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Here is a TIP of how you can use #Region directive to document your code.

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Not hidden, but pretty neat. I find this a more succinct substitute for a simple if-then-else that just assigns a value based on a condition.

string result = 
              i < 2 ?               //question
              "less than 2" :       //answer
              i < 5 ?               //question
             "less than 5":         //answer   
              i < 10 ?              //question
              "less than 10":       //answer
              "something else";     //default answer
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6  
However, the comparisons are either in the wrong order (i.e. compare 2, then 5, then 10) or they are the comparison is the wrong direction (i.e. test for greater than instead of less than). When i = 1, it will set result to "less than 10". –  Mark Apr 21 '09 at 17:51
8  
That happens when you use such an illegible construct. –  Juanma May 4 '09 at 20:30
1  
Mark - Thanks for point that out. I corrected it. –  Raghu Dodda May 13 '09 at 5:34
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If you want to prevent the garbage collector from running the finalizer of an object, just use GC.SuppressFinalize(object);. In a similar vein, GC.KeepAlive(object); will prevent the garbage collector from collecting that object by referencing it. Not very commonly used, at least in my experience, but nice to know just in case.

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When you need to (a)synchronously communicate between objects about occurance of an event there is special purpose interface called ISynchronizeInvoke.

Quoting MSDN article (link):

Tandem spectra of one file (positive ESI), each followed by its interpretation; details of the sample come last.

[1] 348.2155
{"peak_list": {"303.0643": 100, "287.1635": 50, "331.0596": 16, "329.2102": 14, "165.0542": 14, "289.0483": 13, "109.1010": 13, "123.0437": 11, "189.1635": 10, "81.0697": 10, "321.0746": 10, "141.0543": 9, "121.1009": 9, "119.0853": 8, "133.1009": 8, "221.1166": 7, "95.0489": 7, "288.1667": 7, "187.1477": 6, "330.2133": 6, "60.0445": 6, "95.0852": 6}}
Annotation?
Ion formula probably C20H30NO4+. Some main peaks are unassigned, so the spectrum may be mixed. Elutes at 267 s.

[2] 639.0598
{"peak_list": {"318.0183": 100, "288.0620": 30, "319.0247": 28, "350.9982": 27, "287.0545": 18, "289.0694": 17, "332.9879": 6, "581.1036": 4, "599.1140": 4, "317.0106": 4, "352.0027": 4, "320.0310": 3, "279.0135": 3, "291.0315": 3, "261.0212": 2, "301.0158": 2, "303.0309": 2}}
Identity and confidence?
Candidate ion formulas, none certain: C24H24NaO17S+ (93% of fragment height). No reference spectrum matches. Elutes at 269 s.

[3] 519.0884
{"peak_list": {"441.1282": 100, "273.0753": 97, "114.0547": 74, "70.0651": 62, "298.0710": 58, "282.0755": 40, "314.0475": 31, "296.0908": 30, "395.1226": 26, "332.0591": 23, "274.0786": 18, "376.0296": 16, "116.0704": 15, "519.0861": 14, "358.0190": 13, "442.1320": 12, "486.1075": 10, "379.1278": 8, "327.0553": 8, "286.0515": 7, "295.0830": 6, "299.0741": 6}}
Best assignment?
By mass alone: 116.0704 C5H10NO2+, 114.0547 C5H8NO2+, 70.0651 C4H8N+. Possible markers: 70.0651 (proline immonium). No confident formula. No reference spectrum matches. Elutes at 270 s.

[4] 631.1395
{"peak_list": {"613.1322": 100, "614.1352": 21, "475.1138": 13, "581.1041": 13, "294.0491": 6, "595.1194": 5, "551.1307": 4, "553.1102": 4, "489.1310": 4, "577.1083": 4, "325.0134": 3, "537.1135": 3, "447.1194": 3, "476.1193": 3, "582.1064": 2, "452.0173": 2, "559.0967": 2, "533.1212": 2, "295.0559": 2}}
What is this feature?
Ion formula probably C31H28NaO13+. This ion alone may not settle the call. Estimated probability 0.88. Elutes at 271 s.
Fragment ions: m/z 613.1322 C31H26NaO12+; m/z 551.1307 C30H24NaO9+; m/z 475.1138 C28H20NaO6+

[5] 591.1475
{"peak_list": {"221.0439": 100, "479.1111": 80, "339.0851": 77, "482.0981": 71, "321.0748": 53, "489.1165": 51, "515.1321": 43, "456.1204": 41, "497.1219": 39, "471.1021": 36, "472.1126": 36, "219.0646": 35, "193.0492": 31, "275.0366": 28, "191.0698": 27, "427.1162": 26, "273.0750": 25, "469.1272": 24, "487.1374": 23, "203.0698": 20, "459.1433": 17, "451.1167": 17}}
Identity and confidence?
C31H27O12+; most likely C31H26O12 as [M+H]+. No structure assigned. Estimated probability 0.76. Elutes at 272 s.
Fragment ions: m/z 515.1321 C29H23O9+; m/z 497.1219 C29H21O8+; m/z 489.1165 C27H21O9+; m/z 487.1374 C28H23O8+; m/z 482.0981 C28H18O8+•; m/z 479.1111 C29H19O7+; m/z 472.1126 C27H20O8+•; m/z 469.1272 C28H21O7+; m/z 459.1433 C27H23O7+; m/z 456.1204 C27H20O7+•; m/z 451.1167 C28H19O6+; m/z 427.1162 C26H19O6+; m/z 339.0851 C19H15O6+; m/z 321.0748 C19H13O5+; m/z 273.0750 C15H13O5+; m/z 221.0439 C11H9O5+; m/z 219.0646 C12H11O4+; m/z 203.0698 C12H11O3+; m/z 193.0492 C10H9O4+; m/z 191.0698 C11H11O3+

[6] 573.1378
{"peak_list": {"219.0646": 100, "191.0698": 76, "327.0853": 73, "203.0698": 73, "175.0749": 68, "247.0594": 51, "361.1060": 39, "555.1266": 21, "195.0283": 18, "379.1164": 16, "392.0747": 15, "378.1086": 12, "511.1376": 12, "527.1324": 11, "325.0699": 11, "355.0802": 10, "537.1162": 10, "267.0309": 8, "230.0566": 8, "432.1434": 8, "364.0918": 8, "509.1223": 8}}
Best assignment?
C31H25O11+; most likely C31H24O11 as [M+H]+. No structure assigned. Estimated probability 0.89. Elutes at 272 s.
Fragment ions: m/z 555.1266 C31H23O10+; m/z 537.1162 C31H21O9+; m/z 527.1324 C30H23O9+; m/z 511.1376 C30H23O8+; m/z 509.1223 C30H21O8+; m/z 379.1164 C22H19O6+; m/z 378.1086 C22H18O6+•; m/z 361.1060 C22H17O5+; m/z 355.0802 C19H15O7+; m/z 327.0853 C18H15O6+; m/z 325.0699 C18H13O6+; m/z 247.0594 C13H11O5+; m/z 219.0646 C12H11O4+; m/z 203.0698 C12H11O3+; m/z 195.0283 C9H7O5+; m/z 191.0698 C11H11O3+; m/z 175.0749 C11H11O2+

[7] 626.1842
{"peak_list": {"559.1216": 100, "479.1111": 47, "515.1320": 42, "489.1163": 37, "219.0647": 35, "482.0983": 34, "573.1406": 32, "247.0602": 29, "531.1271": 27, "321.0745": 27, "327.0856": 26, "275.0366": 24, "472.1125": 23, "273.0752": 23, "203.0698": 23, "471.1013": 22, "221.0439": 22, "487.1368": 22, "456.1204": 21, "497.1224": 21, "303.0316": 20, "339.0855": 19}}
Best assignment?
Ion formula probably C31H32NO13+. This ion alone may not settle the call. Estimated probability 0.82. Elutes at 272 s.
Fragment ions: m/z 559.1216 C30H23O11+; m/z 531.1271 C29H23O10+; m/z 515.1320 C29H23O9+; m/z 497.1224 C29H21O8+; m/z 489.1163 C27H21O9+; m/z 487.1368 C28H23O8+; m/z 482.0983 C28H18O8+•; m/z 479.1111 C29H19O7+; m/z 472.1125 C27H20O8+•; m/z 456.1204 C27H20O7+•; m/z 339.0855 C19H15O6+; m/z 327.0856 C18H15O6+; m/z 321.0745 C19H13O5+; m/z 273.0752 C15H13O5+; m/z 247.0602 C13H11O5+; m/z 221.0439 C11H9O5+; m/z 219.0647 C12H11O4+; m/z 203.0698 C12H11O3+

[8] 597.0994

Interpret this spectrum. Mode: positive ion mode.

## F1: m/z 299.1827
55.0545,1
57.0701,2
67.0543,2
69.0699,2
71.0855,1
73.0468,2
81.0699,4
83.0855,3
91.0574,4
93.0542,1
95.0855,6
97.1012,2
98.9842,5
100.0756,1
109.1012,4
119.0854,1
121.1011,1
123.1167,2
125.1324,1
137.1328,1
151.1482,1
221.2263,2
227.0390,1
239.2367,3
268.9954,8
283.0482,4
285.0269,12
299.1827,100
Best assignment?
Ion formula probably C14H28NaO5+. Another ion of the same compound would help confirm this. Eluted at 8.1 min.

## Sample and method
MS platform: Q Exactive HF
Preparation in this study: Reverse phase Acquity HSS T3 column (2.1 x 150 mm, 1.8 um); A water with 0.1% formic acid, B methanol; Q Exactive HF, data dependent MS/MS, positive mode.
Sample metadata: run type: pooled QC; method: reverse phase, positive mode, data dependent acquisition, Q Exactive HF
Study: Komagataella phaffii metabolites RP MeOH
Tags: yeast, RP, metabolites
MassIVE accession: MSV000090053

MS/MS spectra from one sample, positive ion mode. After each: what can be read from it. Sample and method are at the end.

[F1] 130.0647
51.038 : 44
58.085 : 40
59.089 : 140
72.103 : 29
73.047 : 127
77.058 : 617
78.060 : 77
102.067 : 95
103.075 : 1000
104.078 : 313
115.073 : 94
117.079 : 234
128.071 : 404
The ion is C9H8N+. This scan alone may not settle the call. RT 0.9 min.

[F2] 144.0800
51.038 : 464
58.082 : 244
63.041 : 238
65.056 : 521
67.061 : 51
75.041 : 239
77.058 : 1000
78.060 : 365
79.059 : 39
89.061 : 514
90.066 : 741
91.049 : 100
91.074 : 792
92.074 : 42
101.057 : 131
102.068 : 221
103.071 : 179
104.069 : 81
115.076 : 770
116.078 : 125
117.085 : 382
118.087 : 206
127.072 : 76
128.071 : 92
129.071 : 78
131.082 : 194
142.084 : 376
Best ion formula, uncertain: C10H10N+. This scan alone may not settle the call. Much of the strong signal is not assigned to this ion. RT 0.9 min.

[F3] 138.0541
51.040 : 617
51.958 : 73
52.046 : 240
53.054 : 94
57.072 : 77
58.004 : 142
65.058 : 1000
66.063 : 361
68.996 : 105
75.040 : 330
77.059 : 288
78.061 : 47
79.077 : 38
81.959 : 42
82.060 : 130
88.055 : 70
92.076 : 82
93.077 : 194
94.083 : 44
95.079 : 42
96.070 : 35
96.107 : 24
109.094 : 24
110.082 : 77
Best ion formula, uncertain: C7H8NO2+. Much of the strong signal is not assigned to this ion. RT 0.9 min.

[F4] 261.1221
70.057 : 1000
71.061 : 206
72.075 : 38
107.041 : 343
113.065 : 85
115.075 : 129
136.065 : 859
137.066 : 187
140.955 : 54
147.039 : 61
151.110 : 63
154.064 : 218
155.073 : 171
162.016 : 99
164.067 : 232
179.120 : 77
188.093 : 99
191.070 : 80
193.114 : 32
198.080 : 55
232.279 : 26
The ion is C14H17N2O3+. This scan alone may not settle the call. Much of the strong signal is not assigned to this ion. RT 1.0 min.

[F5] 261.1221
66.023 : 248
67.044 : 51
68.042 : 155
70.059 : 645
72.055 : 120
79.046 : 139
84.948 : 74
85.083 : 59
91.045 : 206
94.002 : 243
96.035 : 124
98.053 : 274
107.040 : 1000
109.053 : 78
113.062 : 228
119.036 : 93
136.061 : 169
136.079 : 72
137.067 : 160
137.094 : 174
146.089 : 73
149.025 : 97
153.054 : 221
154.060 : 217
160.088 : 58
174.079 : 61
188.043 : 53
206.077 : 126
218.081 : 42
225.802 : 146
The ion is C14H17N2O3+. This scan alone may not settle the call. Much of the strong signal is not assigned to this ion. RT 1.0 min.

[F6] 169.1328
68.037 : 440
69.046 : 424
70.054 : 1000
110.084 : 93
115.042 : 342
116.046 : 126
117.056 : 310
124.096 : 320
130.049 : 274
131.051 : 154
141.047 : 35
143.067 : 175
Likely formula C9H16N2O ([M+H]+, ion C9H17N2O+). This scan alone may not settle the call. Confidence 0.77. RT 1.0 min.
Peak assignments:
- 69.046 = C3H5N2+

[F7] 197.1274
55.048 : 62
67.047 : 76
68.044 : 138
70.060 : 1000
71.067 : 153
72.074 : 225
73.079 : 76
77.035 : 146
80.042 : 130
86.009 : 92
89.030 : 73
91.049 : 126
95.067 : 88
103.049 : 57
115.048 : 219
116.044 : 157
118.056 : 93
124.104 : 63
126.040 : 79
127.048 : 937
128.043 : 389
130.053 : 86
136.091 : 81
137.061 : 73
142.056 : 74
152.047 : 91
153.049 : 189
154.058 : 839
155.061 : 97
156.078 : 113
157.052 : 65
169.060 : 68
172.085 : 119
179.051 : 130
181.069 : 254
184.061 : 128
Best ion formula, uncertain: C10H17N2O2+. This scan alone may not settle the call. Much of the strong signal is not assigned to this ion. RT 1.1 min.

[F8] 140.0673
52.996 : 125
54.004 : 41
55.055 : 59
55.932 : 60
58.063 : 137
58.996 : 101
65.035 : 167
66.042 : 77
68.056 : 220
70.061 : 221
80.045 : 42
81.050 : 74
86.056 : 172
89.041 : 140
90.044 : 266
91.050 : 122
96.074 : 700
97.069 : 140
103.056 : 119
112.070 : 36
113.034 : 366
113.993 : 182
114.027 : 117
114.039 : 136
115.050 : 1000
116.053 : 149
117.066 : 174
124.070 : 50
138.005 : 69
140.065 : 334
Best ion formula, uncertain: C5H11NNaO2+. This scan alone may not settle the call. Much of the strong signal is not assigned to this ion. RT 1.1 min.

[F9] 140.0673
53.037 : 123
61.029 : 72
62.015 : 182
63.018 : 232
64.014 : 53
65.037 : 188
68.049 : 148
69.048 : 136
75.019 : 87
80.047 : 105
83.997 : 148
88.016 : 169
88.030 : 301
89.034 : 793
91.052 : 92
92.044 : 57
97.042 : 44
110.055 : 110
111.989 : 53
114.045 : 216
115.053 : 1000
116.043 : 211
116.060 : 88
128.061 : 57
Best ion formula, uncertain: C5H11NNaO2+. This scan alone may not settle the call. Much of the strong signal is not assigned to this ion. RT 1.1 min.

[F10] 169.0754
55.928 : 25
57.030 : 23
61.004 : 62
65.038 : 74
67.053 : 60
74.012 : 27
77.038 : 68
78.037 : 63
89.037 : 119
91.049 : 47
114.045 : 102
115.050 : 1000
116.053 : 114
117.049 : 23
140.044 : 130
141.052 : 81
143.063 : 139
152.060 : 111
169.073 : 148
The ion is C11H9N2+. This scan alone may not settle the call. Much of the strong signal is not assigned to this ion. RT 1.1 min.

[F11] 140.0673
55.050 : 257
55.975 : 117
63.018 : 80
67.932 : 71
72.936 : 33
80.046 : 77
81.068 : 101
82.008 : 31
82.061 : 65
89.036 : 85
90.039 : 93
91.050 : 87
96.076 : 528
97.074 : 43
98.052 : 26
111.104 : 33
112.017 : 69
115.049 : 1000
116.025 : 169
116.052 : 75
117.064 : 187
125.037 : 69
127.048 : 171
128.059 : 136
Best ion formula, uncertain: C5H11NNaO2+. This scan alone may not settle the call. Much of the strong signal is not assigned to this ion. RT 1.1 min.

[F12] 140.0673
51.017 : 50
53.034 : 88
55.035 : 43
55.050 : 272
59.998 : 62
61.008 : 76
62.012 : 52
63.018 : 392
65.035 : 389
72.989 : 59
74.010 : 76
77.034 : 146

Objects that implement this interface can receive notification that an event has occurred, and they can respond to queries about the event. In this way, clients can ensure that one request has been processed before they submit a subsequent request that depends on completion of the first.

Here is a generic wrapper:

protected void OnEvent<T>(EventHandler<T> eventHandler, T args) where T : EventArgs
{
    if (eventHandler == null) return;

    foreach (EventHandler<T> singleEvent in eventHandler.GetInvocationList())
    {
        if (singleEvent.Target != null && singleEvent.Target is ISynchronizeInvoke)
        {
            var target = (ISynchronizeInvoke)singleEvent.Target;

            if (target.InvokeRequired) {
                target.BeginInvoke(singleEvent, new object[] { this, args });
                continue;
            }
        }
        singleEvent(this, args);
    }
}

and here is an example usage:

public event EventHandler<ProgressEventArgs> ProgressChanged;

private void OnProgressChanged(int processed, int total)
{
    OnEvent(ProgressChanged, new ProgressEventArgs(processed, total));
}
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Exception Filters. So "hidden" you can't even use them (at least from C#) without a post-compilation patch ;)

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Separate static fields depending on the generic type of the surrounding class.

    public class StaticConstrucEx2Outer<T> {

 // Will hold a different value depending on the specicified generic type
 public T SomeProperty { get; set; }

 static StaticConstrucEx2Outer() {
  Console.WriteLine("StaticConstrucEx2Outer " + typeof(T).Name);
 }

 public class StaticConstrucEx2Inner<U, V> {

  static StaticConstrucEx2Inner() {

   Console.WriteLine("Outer <{0}> : Inner <{1}><{2}>",
    typeof(T).Name,
    typeof(U).Name,
    typeof(V).Name);
  }

  public static void FooBar() {}
 }

 public class SCInner {

  static SCInner() {
   Console.WriteLine("SCInner init <{0}>", typeof(T).Name);
  }

  public static void FooBar() {}
 }
}


StaticConstrucEx2Outer<int>.StaticConstrucEx2Inner<string, DateTime>.FooBar();
StaticConstrucEx2Outer<int>.SCInner.FooBar();

StaticConstrucEx2Outer<string>.StaticConstrucEx2Inner<string, DateTime>.FooBar();
StaticConstrucEx2Outer<string>.SCInner.FooBar();

StaticConstrucEx2Outer<string>.StaticConstrucEx2Inner<string, Int16>.FooBar();
StaticConstrucEx2Outer<string>.SCInner.FooBar();

StaticConstrucEx2Outer<string>.StaticConstrucEx2Inner<string, UInt32>.FooBar();

StaticConstrucEx2Outer<long>.StaticConstrucEx2Inner<string, UInt32>.FooBar();

Will produce the following output

Outer <Int32> : Inner <String><DateTime>
SCInner init <Int32>

Outer <String> : Inner <String><DateTime>
SCInner init <String>

Outer <String> : Inner <String><Int16>

Outer <String> : Inner <String><UInt32>

Outer <Int64> : Inner <String><UInt32>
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I don't know if this is a hidden feature (""). Any string function.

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1  
Just a quick shortcut for the non static functions –  rerun Feb 19 '10 at 18:48
2  
@pretezel wait, what? wouldn't that exception unless SomeMethod() was an extension method? –  Fowl Jun 26 '10 at 10:40